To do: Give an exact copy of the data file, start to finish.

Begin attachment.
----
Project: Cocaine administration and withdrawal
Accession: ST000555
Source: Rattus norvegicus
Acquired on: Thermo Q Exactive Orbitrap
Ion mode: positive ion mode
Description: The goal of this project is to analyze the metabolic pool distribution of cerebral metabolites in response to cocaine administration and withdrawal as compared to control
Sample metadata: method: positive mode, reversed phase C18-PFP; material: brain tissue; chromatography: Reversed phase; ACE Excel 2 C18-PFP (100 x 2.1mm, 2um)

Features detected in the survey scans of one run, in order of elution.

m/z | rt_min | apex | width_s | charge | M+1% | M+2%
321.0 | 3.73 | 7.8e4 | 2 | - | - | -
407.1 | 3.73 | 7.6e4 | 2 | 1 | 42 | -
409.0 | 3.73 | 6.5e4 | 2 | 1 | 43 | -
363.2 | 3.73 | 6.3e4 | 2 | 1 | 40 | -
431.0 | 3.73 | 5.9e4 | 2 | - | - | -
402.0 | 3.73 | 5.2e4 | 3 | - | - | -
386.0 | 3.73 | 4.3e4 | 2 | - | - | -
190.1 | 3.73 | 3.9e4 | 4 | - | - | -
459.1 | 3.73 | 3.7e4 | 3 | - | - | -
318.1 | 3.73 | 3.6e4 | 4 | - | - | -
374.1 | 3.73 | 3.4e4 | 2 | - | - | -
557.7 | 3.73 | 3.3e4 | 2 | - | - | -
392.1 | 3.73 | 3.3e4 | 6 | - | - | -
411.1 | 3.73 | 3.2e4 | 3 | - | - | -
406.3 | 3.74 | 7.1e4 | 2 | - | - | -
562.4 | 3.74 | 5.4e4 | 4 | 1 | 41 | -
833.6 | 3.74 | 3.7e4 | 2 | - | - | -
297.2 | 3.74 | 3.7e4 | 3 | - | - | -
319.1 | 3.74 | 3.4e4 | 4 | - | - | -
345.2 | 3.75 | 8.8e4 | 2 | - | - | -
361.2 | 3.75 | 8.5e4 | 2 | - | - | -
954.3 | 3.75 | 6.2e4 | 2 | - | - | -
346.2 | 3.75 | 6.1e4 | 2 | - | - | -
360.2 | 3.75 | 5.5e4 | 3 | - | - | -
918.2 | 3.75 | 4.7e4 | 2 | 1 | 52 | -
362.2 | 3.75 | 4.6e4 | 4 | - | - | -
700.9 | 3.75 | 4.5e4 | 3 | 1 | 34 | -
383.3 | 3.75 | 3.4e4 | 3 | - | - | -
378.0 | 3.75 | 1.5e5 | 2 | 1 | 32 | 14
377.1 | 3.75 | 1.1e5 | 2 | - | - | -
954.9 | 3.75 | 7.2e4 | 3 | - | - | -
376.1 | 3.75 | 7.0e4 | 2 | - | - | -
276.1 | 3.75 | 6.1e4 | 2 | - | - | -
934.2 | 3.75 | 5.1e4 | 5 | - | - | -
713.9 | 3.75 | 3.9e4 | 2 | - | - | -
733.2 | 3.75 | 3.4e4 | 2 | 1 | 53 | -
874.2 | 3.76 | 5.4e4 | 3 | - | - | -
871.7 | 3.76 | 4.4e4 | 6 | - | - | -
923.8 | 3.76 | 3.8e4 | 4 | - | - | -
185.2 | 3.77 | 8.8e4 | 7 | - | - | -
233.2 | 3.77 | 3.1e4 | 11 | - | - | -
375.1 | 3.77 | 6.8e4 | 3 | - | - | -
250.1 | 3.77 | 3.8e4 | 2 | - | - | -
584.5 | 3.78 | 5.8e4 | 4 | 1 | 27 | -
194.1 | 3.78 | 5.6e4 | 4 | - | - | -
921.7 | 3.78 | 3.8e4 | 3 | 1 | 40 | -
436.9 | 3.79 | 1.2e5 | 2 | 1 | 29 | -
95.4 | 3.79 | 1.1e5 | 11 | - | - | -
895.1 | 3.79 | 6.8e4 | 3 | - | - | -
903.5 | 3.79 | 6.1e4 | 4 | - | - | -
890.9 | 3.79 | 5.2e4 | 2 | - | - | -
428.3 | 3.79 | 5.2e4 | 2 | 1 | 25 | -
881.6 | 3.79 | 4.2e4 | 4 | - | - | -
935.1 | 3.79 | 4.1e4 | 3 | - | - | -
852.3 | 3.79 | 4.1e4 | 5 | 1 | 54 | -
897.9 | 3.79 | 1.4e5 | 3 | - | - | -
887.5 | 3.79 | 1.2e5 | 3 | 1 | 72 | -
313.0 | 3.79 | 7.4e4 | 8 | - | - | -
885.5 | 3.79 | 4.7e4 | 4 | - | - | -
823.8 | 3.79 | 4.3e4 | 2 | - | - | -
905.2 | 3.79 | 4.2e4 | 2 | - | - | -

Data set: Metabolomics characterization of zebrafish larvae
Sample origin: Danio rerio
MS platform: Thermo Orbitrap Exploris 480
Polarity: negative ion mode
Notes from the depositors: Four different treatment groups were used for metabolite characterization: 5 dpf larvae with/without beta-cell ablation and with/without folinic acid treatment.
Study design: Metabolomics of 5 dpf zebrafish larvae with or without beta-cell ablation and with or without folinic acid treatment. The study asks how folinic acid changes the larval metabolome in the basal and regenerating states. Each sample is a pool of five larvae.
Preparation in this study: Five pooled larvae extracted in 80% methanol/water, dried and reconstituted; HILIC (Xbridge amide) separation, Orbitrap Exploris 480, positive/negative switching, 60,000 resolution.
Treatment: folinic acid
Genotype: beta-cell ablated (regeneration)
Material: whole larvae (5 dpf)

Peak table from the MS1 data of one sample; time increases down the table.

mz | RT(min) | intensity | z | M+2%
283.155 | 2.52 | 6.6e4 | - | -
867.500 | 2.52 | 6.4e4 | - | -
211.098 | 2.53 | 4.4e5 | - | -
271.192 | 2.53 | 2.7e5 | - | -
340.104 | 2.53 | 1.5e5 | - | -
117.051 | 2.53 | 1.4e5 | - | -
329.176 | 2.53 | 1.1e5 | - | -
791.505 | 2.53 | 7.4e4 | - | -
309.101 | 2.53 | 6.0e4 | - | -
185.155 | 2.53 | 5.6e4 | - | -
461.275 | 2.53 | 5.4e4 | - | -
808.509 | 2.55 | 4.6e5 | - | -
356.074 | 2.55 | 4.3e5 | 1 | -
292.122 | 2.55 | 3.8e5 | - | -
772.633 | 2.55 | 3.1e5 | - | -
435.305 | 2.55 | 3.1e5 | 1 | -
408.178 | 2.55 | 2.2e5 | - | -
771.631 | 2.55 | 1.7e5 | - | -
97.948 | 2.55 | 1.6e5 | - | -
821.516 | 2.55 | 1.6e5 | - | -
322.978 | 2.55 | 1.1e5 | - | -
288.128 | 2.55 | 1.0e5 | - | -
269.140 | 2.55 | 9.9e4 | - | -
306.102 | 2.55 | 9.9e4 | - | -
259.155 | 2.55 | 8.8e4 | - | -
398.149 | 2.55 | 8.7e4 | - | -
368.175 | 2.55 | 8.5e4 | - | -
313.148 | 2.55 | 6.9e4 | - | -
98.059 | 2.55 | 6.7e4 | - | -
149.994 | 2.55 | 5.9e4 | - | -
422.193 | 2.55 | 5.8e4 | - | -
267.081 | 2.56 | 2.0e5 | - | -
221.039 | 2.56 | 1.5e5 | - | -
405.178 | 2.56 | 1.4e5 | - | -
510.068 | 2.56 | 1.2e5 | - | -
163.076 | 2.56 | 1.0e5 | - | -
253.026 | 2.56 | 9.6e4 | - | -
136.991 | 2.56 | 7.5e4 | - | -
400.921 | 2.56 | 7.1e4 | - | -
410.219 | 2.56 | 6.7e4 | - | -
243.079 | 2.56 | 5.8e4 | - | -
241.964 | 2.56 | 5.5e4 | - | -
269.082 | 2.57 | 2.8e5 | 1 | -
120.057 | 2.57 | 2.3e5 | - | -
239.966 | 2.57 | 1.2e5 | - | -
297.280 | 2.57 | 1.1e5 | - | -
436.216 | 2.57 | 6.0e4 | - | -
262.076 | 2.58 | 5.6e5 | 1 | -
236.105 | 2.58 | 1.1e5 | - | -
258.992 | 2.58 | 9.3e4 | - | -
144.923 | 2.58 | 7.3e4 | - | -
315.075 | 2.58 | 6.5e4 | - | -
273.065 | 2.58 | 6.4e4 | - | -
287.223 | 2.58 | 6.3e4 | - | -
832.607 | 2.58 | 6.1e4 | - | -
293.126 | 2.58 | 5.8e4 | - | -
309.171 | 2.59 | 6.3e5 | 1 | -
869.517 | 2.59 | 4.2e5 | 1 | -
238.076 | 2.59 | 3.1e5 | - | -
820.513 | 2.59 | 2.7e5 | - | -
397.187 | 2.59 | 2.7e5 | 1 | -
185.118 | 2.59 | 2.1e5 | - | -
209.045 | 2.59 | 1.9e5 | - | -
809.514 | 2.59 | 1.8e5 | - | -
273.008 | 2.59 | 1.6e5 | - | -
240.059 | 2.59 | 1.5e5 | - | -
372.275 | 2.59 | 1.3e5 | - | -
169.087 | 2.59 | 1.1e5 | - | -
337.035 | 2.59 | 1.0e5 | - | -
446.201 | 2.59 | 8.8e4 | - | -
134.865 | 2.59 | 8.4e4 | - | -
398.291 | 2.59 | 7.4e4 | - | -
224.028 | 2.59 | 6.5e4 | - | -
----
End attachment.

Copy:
Project: Cocaine administration and withdrawal
Accession: ST000555
Source: Rattus norvegicus
Acquired on: Thermo Q Exactive Orbitrap
Ion mode: positive ion mode
Description: The goal of this project is to analyze the metabolic pool distribution of cerebral metabolites in response to cocaine administration and withdrawal as compared to control
Sample metadata: method: positive mode, reversed phase C18-PFP; material: brain tissue; chromatography: Reversed phase; ACE Excel 2 C18-PFP (100 x 2.1mm, 2um)

Features detected in the survey scans of one run, in order of elution.

m/z | rt_min | apex | width_s | charge | M+1% | M+2%
321.0 | 3.73 | 7.8e4 | 2 | - | - | -
407.1 | 3.73 | 7.6e4 | 2 | 1 | 42 | -
409.0 | 3.73 | 6.5e4 | 2 | 1 | 43 | -
363.2 | 3.73 | 6.3e4 | 2 | 1 | 40 | -
431.0 | 3.73 | 5.9e4 | 2 | - | - | -
402.0 | 3.73 | 5.2e4 | 3 | - | - | -
386.0 | 3.73 | 4.3e4 | 2 | - | - | -
190.1 | 3.73 | 3.9e4 | 4 | - | - | -
459.1 | 3.73 | 3.7e4 | 3 | - | - | -
318.1 | 3.73 | 3.6e4 | 4 | - | - | -
374.1 | 3.73 | 3.4e4 | 2 | - | - | -
557.7 | 3.73 | 3.3e4 | 2 | - | - | -
392.1 | 3.73 | 3.3e4 | 6 | - | - | -
411.1 | 3.73 | 3.2e4 | 3 | - | - | -
406.3 | 3.74 | 7.1e4 | 2 | - | - | -
562.4 | 3.74 | 5.4e4 | 4 | 1 | 41 | -
833.6 | 3.74 | 3.7e4 | 2 | - | - | -
297.2 | 3.74 | 3.7e4 | 3 | - | - | -
319.1 | 3.74 | 3.4e4 | 4 | - | - | -
345.2 | 3.75 | 8.8e4 | 2 | - | - | -
361.2 | 3.75 | 8.5e4 | 2 | - | - | -
954.3 | 3.75 | 6.2e4 | 2 | - | - | -
346.2 | 3.75 | 6.1e4 | 2 | - | - | -
360.2 | 3.75 | 5.5e4 | 3 | - | - | -
918.2 | 3.75 | 4.7e4 | 2 | 1 | 52 | -
362.2 | 3.75 | 4.6e4 | 4 | - | - | -
700.9 | 3.75 | 4.5e4 | 3 | 1 | 34 | -
383.3 | 3.75 | 3.4e4 | 3 | - | - | -
378.0 | 3.75 | 1.5e5 | 2 | 1 | 32 | 14
377.1 | 3.75 | 1.1e5 | 2 | - | - | -
954.9 | 3.75 | 7.2e4 | 3 | - | - | -
376.1 | 3.75 | 7.0e4 | 2 | - | - | -
276.1 | 3.75 | 6.1e4 | 2 | - | - | -
934.2 | 3.75 | 5.1e4 | 5 | - | - | -
713.9 | 3.75 | 3.9e4 | 2 | - | - | -
733.2 | 3.75 | 3.4e4 | 2 | 1 | 53 | -
874.2 | 3.76 | 5.4e4 | 3 | - | - | -
871.7 | 3.76 | 4.4e4 | 6 | - | - | -
923.8 | 3.76 | 3.8e4 | 4 | - | - | -
185.2 | 3.77 | 8.8e4 | 7 | - | - | -
233.2 | 3.77 | 3.1e4 | 11 | - | - | -
375.1 | 3.77 | 6.8e4 | 3 | - | - | -
250.1 | 3.77 | 3.8e4 | 2 | - | - | -
584.5 | 3.78 | 5.8e4 | 4 | 1 | 27 | -
194.1 | 3.78 | 5.6e4 | 4 | - | - | -
921.7 | 3.78 | 3.8e4 | 3 | 1 | 40 | -
436.9 | 3.79 | 1.2e5 | 2 | 1 | 29 | -
95.4 | 3.79 | 1.1e5 | 11 | - | - | -
895.1 | 3.79 | 6.8e4 | 3 | - | - | -
903.5 | 3.79 | 6.1e4 | 4 | - | - | -
890.9 | 3.79 | 5.2e4 | 2 | - | - | -
428.3 | 3.79 | 5.2e4 | 2 | 1 | 25 | -
881.6 | 3.79 | 4.2e4 | 4 | - | - | -
935.1 | 3.79 | 4.1e4 | 3 | - | - | -
852.3 | 3.79 | 4.1e4 | 5 | 1 | 54 | -
897.9 | 3.79 | 1.4e5 | 3 | - | - | -
887.5 | 3.79 | 1.2e5 | 3 | 1 | 72 | -
313.0 | 3.79 | 7.4e4 | 8 | - | - | -
885.5 | 3.79 | 4.7e4 | 4 | - | - | -
823.8 | 3.79 | 4.3e4 | 2 | - | - | -
905.2 | 3.79 | 4.2e4 | 2 | - | - | -

Data set: Metabolomics characterization of zebrafish larvae
Sample origin: Danio rerio
MS platform: Thermo Orbitrap Exploris 480
Polarity: negative ion mode
Notes from the depositors: Four different treatment groups were used for metabolite characterization: 5 dpf larvae with/without beta-cell ablation and with/without folinic acid treatment.
Study design: Metabolomics of 5 dpf zebrafish larvae with or without beta-cell ablation and with or without folinic acid treatment. The study asks how folinic acid changes the larval metabolome in the basal and regenerating states. Each sample is a pool of five larvae.
Preparation in this study: Five pooled larvae extracted in 80% methanol/water, dried and reconstituted; HILIC (Xbridge amide) separation, Orbitrap Exploris 480, positive/negative switching, 60,000 resolution.
Treatment: folinic acid
Genotype: beta-cell ablated (regeneration)
Material: whole larvae (5 dpf)

Peak table from the MS1 data of one sample; time increases down the table.

mz | RT(min) | intensity | z | M+2%
283.155 | 2.52 | 6.6e4 | - | -
867.500 | 2.52 | 6.4e4 | - | -
211.098 | 2.53 | 4.4e5 | - | -
271.192 | 2.53 | 2.7e5 | - | -
340.104 | 2.53 | 1.5e5 | - | -
117.051 | 2.53 | 1.4e5 | - | -
329.176 | 2.53 | 1.1e5 | - | -
791.505 | 2.53 | 7.4e4 | - | -
309.101 | 2.53 | 6.0e4 | - | -
185.155 | 2.53 | 5.6e4 | - | -
461.275 | 2.53 | 5.4e4 | - | -
808.509 | 2.55 | 4.6e5 | - | -
356.074 | 2.55 | 4.3e5 | 1 | -
292.122 | 2.55 | 3.8e5 | - | -
772.633 | 2.55 | 3.1e5 | - | -
435.305 | 2.55 | 3.1e5 | 1 | -
408.178 | 2.55 | 2.2e5 | - | -
771.631 | 2.55 | 1.7e5 | - | -
97.948 | 2.55 | 1.6e5 | - | -
821.516 | 2.55 | 1.6e5 | - | -
322.978 | 2.55 | 1.1e5 | - | -
288.128 | 2.55 | 1.0e5 | - | -
269.140 | 2.55 | 9.9e4 | - | -
306.102 | 2.55 | 9.9e4 | - | -
259.155 | 2.55 | 8.8e4 | - | -
398.149 | 2.55 | 8.7e4 | - | -
368.175 | 2.55 | 8.5e4 | - | -
313.148 | 2.55 | 6.9e4 | - | -
98.059 | 2.55 | 6.7e4 | - | -
149.994 | 2.55 | 5.9e4 | - | -
422.193 | 2.55 | 5.8e4 | - | -
267.081 | 2.56 | 2.0e5 | - | -
221.039 | 2.56 | 1.5e5 | - | -
405.178 | 2.56 | 1.4e5 | - | -
510.068 | 2.56 | 1.2e5 | - | -
163.076 | 2.56 | 1.0e5 | - | -
253.026 | 2.56 | 9.6e4 | - | -
136.991 | 2.56 | 7.5e4 | - | -
400.921 | 2.56 | 7.1e4 | - | -
410.219 | 2.56 | 6.7e4 | - | -
243.079 | 2.56 | 5.8e4 | - | -
241.964 | 2.56 | 5.5e4 | - | -
269.082 | 2.57 | 2.8e5 | 1 | -
120.057 | 2.57 | 2.3e5 | - | -
239.966 | 2.57 | 1.2e5 | - | -
297.280 | 2.57 | 1.1e5 | - | -
436.216 | 2.57 | 6.0e4 | - | -
262.076 | 2.58 | 5.6e5 | 1 | -
236.105 | 2.58 | 1.1e5 | - | -
258.992 | 2.58 | 9.3e4 | - | -
144.923 | 2.58 | 7.3e4 | - | -
315.075 | 2.58 | 6.5e4 | - | -
273.065 | 2.58 | 6.4e4 | - | -
287.223 | 2.58 | 6.3e4 | - | -
832.607 | 2.58 | 6.1e4 | - | -
293.126 | 2.58 | 5.8e4 | - | -
309.171 | 2.59 | 6.3e5 | 1 | -
869.517 | 2.59 | 4.2e5 | 1 | -
238.076 | 2.59 | 3.1e5 | - | -
820.513 | 2.59 | 2.7e5 | - | -
397.187 | 2.59 | 2.7e5 | 1 | -
185.118 | 2.59 | 2.1e5 | - | -
209.045 | 2.59 | 1.9e5 | - | -
809.514 | 2.59 | 1.8e5 | - | -
273.008 | 2.59 | 1.6e5 | - | -
240.059 | 2.59 | 1.5e5 | - | -
372.275 | 2.59 | 1.3e5 | - | -
169.087 | 2.59 | 1.1e5 | - | -
337.035 | 2.59 | 1.0e5 | - | -
446.201 | 2.59 | 8.8e4 | - | -
134.865 | 2.59 | 8.4e4 | - | -
398.291 | 2.59 | 7.4e4 | - | -
224.028 | 2.59 | 6.5e4 | - | -